Most PIR modules have a 3-pin connection at the side or bottom. The pinout may vary between modules so triple-check the pinout! It's often silkscreened on right next to the connection. One pin will be ground, another will be signal and the final one will be power. Power is usually 3-5VDC input but may be as high as 12V. Sometimes larger modules don't have direct output and instead just operate a relay in which case there is ground, power and the two switch connections.

The output of some relays may be 'open collector' - that means it requires a pullup resistor. If you're not getting a variable output be sure to try attaching a 10K pullup between the signal and power pins.

An easy way of prototyping with PIR sensors is to connect it to a breadboard since the connection port is 0.1" spacing. Some PIRs come with header on them already, the ones from Adafruit don't as usually the header is useless to plug into a breadboard.

By soldering in 0.1" right angle header, a PIR is easily installed into a breadboard!

Step 4: Testing Your PIR

Once you have your PIR wired up its a good idea to do a simple test to verify that it works the way you expect. This test is also good for range testing. Simply connect 3-4 alkaline batteries (make sure you have more than 3.5VDC out but less than 6V by checking with your multimeter!) and connect ground to the - pin on your PIR. Power goes to the + pin. Then connect a basic red LED (red LEDs have lower forward voltages than green or blue so they work better with only the 3.3v output) and a 220 ohm resistor (any value from 100 ohm to 1.0K ohm will do fine) to the out pin as shown. Of course, the LED and resistor can swap locations as long as the LED is oriented connection and connects between out and ground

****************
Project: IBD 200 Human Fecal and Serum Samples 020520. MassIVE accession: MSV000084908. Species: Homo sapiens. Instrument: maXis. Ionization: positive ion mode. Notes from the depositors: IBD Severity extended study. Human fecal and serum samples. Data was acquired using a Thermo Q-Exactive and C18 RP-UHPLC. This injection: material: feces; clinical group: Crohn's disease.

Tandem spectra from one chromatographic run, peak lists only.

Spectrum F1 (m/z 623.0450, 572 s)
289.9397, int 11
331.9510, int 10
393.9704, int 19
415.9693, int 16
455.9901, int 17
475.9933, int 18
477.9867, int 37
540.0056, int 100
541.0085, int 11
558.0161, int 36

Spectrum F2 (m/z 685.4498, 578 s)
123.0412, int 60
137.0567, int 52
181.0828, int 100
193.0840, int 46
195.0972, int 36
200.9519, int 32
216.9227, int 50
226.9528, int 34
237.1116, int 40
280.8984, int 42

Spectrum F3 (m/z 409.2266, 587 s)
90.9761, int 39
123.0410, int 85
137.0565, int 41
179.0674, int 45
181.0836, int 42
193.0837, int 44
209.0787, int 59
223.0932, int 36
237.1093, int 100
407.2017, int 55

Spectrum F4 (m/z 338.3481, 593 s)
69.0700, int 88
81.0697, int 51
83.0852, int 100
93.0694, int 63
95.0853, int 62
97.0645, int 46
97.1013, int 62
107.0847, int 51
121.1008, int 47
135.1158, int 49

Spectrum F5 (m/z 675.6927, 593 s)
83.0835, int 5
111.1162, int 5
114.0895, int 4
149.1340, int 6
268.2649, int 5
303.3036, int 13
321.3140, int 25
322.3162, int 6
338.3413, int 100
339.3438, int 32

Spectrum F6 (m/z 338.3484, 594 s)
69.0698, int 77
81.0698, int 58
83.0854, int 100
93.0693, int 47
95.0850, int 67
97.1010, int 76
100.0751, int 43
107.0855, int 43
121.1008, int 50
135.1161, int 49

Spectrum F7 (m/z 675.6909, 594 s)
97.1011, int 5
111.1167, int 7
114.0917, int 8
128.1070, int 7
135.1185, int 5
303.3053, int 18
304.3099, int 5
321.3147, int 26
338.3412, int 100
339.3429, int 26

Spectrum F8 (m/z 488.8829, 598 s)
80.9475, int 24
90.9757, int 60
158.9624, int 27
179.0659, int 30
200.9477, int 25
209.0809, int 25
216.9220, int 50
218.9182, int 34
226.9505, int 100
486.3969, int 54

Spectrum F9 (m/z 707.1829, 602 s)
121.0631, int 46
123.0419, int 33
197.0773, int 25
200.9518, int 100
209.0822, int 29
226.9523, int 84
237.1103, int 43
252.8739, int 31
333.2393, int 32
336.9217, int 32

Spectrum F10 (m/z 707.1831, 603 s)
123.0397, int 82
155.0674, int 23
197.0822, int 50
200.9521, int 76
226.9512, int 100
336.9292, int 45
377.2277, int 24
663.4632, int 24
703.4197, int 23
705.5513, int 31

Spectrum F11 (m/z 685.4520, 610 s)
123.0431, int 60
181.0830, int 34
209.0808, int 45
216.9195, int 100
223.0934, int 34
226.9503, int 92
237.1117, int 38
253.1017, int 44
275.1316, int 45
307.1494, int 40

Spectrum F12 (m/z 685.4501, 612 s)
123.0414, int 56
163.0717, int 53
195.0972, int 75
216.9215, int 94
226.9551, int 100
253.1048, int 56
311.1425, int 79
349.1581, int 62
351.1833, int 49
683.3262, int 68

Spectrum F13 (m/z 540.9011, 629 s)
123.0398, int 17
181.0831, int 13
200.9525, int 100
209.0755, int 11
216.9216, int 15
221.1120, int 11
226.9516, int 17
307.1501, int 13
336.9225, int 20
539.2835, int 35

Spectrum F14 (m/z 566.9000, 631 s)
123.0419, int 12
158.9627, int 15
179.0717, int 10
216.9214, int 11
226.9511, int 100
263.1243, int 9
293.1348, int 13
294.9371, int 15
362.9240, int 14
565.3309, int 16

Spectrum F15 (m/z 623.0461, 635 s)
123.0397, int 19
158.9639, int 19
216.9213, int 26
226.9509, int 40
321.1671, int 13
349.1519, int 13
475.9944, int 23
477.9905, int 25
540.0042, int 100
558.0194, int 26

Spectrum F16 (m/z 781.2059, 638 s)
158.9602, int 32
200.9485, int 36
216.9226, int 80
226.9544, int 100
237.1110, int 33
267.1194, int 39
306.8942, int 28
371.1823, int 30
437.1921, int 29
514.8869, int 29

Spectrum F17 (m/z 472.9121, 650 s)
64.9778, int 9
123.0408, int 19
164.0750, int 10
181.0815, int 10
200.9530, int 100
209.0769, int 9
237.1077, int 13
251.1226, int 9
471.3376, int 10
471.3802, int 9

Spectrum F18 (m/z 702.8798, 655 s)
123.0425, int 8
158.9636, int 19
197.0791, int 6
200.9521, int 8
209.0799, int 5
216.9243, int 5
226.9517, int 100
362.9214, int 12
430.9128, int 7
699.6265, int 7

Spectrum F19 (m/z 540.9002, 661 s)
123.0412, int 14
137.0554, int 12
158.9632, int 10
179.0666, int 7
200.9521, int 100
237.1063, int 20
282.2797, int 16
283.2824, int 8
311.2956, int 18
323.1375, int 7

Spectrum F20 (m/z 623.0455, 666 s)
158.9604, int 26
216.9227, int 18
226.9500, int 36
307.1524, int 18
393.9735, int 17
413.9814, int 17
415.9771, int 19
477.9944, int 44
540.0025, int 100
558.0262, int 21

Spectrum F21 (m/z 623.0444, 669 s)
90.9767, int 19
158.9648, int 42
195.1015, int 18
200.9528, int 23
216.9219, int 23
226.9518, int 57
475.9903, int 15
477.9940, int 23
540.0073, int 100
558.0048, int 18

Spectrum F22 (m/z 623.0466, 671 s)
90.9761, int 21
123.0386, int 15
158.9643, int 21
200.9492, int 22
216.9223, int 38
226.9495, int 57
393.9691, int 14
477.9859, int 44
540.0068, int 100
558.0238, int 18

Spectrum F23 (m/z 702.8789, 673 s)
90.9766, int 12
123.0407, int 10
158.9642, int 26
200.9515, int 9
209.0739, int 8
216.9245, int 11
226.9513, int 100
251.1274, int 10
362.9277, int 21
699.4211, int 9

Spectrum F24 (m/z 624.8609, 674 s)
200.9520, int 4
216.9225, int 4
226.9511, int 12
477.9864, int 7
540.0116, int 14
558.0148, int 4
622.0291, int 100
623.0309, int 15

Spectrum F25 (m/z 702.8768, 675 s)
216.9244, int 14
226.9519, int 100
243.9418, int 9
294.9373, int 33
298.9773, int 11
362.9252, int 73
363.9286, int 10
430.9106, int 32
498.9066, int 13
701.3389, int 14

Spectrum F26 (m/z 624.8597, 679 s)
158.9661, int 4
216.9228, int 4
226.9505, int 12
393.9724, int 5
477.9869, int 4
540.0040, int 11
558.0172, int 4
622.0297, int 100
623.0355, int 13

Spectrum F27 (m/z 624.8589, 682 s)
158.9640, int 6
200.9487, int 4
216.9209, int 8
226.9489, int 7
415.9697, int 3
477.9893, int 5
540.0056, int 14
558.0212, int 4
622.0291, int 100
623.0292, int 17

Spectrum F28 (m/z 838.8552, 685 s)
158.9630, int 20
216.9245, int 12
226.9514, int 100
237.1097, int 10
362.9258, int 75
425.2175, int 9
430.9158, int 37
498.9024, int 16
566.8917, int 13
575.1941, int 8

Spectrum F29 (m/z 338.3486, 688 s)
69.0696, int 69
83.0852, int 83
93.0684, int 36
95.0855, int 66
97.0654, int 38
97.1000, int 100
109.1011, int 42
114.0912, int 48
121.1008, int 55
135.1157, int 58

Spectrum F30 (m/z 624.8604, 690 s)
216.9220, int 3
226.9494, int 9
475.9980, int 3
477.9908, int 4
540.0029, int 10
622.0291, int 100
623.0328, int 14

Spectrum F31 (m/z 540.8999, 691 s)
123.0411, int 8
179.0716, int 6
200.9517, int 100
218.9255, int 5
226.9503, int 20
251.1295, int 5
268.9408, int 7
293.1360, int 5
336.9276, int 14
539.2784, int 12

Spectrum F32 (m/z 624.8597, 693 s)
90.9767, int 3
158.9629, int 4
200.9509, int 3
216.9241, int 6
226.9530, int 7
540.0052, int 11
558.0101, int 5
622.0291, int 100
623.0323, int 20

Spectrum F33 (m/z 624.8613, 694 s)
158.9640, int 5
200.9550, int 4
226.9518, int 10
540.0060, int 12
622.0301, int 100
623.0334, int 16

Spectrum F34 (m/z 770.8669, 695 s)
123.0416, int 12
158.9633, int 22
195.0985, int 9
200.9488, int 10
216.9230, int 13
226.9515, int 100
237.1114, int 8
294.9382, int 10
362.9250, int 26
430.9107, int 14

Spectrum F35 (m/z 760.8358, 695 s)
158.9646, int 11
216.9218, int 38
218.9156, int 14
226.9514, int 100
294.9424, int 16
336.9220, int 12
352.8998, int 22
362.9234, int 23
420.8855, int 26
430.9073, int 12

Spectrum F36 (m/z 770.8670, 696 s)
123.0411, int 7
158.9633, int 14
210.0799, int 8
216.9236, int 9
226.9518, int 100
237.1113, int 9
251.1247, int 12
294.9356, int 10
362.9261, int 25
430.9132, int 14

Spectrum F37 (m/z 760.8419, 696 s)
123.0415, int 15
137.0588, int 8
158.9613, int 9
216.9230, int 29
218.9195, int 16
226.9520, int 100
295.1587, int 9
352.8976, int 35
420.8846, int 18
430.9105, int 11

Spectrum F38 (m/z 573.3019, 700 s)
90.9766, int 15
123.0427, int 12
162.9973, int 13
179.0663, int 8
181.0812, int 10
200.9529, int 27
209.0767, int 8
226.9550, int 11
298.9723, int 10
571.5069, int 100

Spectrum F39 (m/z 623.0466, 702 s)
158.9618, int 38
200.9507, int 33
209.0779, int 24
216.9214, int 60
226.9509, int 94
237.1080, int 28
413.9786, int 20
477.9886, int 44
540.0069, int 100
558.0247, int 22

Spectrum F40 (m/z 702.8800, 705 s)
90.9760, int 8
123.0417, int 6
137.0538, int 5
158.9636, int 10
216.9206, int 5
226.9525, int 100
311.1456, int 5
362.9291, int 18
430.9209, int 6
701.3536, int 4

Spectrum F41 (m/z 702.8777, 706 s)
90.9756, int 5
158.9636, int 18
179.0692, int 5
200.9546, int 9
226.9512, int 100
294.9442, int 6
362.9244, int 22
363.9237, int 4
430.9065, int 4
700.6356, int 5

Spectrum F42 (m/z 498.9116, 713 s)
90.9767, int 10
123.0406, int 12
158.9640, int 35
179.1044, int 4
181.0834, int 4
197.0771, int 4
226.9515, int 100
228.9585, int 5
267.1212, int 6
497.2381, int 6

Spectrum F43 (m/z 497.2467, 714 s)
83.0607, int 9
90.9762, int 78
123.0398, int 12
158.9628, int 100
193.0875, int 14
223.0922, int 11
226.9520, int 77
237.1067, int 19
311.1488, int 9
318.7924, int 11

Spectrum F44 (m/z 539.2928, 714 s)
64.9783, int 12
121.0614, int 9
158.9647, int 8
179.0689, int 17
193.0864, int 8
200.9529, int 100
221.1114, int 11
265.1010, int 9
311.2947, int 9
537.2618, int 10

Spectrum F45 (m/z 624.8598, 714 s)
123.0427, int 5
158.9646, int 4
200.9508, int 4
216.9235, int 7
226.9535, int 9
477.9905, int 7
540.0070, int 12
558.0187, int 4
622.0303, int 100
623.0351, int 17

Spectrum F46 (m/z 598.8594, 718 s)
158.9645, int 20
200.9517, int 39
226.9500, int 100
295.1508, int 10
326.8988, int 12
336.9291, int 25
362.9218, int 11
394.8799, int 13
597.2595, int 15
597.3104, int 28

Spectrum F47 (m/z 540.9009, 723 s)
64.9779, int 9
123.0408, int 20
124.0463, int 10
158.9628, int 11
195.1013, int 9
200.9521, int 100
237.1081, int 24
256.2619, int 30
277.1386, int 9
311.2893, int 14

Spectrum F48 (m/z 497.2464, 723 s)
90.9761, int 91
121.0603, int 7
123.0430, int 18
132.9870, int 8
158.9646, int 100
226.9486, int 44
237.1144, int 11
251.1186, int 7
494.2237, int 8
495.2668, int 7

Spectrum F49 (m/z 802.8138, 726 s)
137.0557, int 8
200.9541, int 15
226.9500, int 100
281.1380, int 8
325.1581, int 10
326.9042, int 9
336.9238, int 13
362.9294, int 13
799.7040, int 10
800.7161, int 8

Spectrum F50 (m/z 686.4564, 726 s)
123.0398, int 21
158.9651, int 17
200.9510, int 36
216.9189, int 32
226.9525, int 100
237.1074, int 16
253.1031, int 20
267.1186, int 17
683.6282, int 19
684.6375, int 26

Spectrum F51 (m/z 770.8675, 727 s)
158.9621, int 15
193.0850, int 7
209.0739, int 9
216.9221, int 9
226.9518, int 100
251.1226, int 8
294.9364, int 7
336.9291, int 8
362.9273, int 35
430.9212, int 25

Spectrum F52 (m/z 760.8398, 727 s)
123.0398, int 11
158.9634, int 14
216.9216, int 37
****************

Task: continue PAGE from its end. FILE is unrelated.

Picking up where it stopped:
Now when the PIR detects motion, the output pin will go "high" to 3.3V and light up the LED!

Once you have the breadboard wired up, insert batteries and wait 30-60 seconds for the PIR to 'stabilize'. During that time the LED may blink a little. Wait until the LED is off and then move around in front of it, waving a hand, etc, to see the LED light up!

Step 5: Retriggering

Once you have the LED blinking, look on the back of the PIR sensor and make sure that the jumper is placed in the L position as shown below.

Now set up the testing board again. You may notice that when connecting up the PIR sensor as above, the LED does not stay on when moving in front of it but actually turns on and off every second or so. That is called "non-retriggering".

Now change the jumper so that it is in the H position. If you set up the test, you will notice that now the LED does stay on the entire time that something is moving. That is called "retriggering"

For most applications, "retriggering" (jumper in H position) mode is a little nicer. If you need to connect the sensor to something edge-triggered, you'll want to set it to "non-retriggering" (jumper in L position).